Unless they want to find one of this year’s most unwanted electronic gadgets under the tree, motorists need to designate a sober driver this holiday season. Law enforcement officers across the state are taking part in a drunk driving crackdown Dec. 16-Jan. 2. Those that choose to drive drunk could find themselves the recipient of an ignition interlock to start off the new year.
More than 200 law enforcement agencies in 35 counties are conducting drunk driving enforcement during extra patrols funded by the Office of Highway Safety Planning (OHSP) through federal traffic safety funds.
In Michigan, it is illegal to drive with a blood alcohol content (BAC) of .08 or higher, although motorists can be arrested at any BAC level if an officer feels they exhibit signs of impairment while driving. As of Oct. 31, under the new high BAC law, motorists face enhanced penalties if arrested with a .17 BAC or higher.
“The holidays are a time for family and friends to gather and celebrate,” said Michael L. Prince, OHSP director. “Help keep this festive season safe by not drinking and driving or planning ahead by designating a sober driver.”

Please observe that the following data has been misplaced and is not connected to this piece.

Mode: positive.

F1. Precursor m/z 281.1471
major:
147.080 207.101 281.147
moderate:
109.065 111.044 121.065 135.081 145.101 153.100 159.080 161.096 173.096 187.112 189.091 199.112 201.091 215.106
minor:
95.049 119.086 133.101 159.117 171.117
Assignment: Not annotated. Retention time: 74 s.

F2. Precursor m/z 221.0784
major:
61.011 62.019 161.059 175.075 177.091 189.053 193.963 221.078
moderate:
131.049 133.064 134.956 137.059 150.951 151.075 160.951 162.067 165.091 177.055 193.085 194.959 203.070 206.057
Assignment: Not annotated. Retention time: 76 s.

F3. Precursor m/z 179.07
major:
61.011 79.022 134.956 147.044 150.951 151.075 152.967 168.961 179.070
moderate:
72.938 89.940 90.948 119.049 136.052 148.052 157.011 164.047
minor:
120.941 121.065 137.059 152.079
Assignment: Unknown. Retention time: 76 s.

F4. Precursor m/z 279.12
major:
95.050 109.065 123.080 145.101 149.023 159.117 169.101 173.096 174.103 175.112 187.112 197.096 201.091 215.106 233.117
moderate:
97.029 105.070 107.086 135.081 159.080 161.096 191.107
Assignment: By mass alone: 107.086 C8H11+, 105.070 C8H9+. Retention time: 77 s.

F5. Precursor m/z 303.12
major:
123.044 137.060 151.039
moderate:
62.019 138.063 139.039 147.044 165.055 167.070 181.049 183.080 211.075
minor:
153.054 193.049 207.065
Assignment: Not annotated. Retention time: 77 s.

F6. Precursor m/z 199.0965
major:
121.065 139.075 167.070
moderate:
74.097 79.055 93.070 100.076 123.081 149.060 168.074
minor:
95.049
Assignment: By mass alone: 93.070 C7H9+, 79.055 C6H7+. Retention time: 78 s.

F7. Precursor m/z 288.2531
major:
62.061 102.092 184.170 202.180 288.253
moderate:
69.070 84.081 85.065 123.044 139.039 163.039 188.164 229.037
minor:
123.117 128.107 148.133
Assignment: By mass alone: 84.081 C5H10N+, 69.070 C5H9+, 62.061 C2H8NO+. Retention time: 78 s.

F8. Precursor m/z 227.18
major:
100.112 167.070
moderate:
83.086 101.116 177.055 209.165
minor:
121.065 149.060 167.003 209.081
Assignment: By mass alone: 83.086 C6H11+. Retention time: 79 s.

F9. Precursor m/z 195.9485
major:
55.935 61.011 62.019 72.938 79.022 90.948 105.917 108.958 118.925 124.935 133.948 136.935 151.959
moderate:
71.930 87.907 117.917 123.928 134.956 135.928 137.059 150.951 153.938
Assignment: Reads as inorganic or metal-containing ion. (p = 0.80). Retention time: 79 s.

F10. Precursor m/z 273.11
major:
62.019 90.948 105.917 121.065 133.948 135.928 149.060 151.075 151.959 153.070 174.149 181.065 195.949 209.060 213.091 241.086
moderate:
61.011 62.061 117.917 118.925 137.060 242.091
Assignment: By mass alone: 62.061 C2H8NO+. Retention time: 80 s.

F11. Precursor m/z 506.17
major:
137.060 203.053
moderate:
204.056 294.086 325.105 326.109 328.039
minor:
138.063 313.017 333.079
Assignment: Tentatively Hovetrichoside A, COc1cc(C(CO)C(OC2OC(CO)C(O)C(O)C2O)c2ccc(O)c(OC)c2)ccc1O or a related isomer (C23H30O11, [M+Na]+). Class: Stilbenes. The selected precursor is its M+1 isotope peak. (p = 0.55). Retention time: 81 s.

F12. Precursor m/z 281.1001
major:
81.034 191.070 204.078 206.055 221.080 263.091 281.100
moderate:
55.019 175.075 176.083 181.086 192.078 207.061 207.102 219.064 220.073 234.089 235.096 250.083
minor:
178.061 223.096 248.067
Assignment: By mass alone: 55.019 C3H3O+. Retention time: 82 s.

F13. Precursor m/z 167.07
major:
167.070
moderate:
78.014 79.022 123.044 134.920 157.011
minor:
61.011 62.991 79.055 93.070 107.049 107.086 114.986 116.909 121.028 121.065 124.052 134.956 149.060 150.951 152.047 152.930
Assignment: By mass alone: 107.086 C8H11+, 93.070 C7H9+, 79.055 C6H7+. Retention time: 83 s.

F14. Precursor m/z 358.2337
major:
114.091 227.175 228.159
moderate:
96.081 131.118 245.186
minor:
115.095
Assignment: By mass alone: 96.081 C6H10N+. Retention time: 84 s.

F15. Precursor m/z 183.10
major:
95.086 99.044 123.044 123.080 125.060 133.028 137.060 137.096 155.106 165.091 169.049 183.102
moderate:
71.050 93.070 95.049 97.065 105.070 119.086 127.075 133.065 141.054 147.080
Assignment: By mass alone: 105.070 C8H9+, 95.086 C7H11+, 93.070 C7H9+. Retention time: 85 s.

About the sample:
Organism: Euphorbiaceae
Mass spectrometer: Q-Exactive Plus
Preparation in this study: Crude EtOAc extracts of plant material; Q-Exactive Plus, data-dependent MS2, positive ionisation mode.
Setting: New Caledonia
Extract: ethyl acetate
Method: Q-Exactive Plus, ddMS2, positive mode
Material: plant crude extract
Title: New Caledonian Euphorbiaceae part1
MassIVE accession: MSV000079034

In 2009, there were 299 alcohol-related traffic deaths, a decrease of 5.7 percent from 2008. Although the number of alcohol-related traffic deaths declined last year, crashes involving alcohol are eight times more likely to be fatal.
During last year’s Christmas and New Year’s holiday periods, 10 people died in traffic crashes. Four of those deaths were alcohol-related.
A motorist convicted of drunk driving can expect to face serious consequences including:
If convicted under Michigan’s new high BAC law, in addition to points on their driver’s license and community service, enhanced penalties for first-time drivers include:
Motorists who wish to have limited driving privileges following a 45-day license suspension may do so only after a breath alcohol ignition interlock device is installed on their vehicle. Installation and monthly fees are the responsibility of the driver.
An ignition interlock requires a driver to blow into the device and prevents a vehicle from starting if it measures a BAC of .025 or above. In addition, the device requires periodic retests when driving longer periods. The device records the date and time of each test and any violation is reported to the Department of State.
In addition, all convicted drunk drivers are subject to a $1,000 fee for two consecutive years, for a total of $2,000 in additional costs. Anyone who refuses a breath test the first time is given an automatic one-year driver’s license suspension.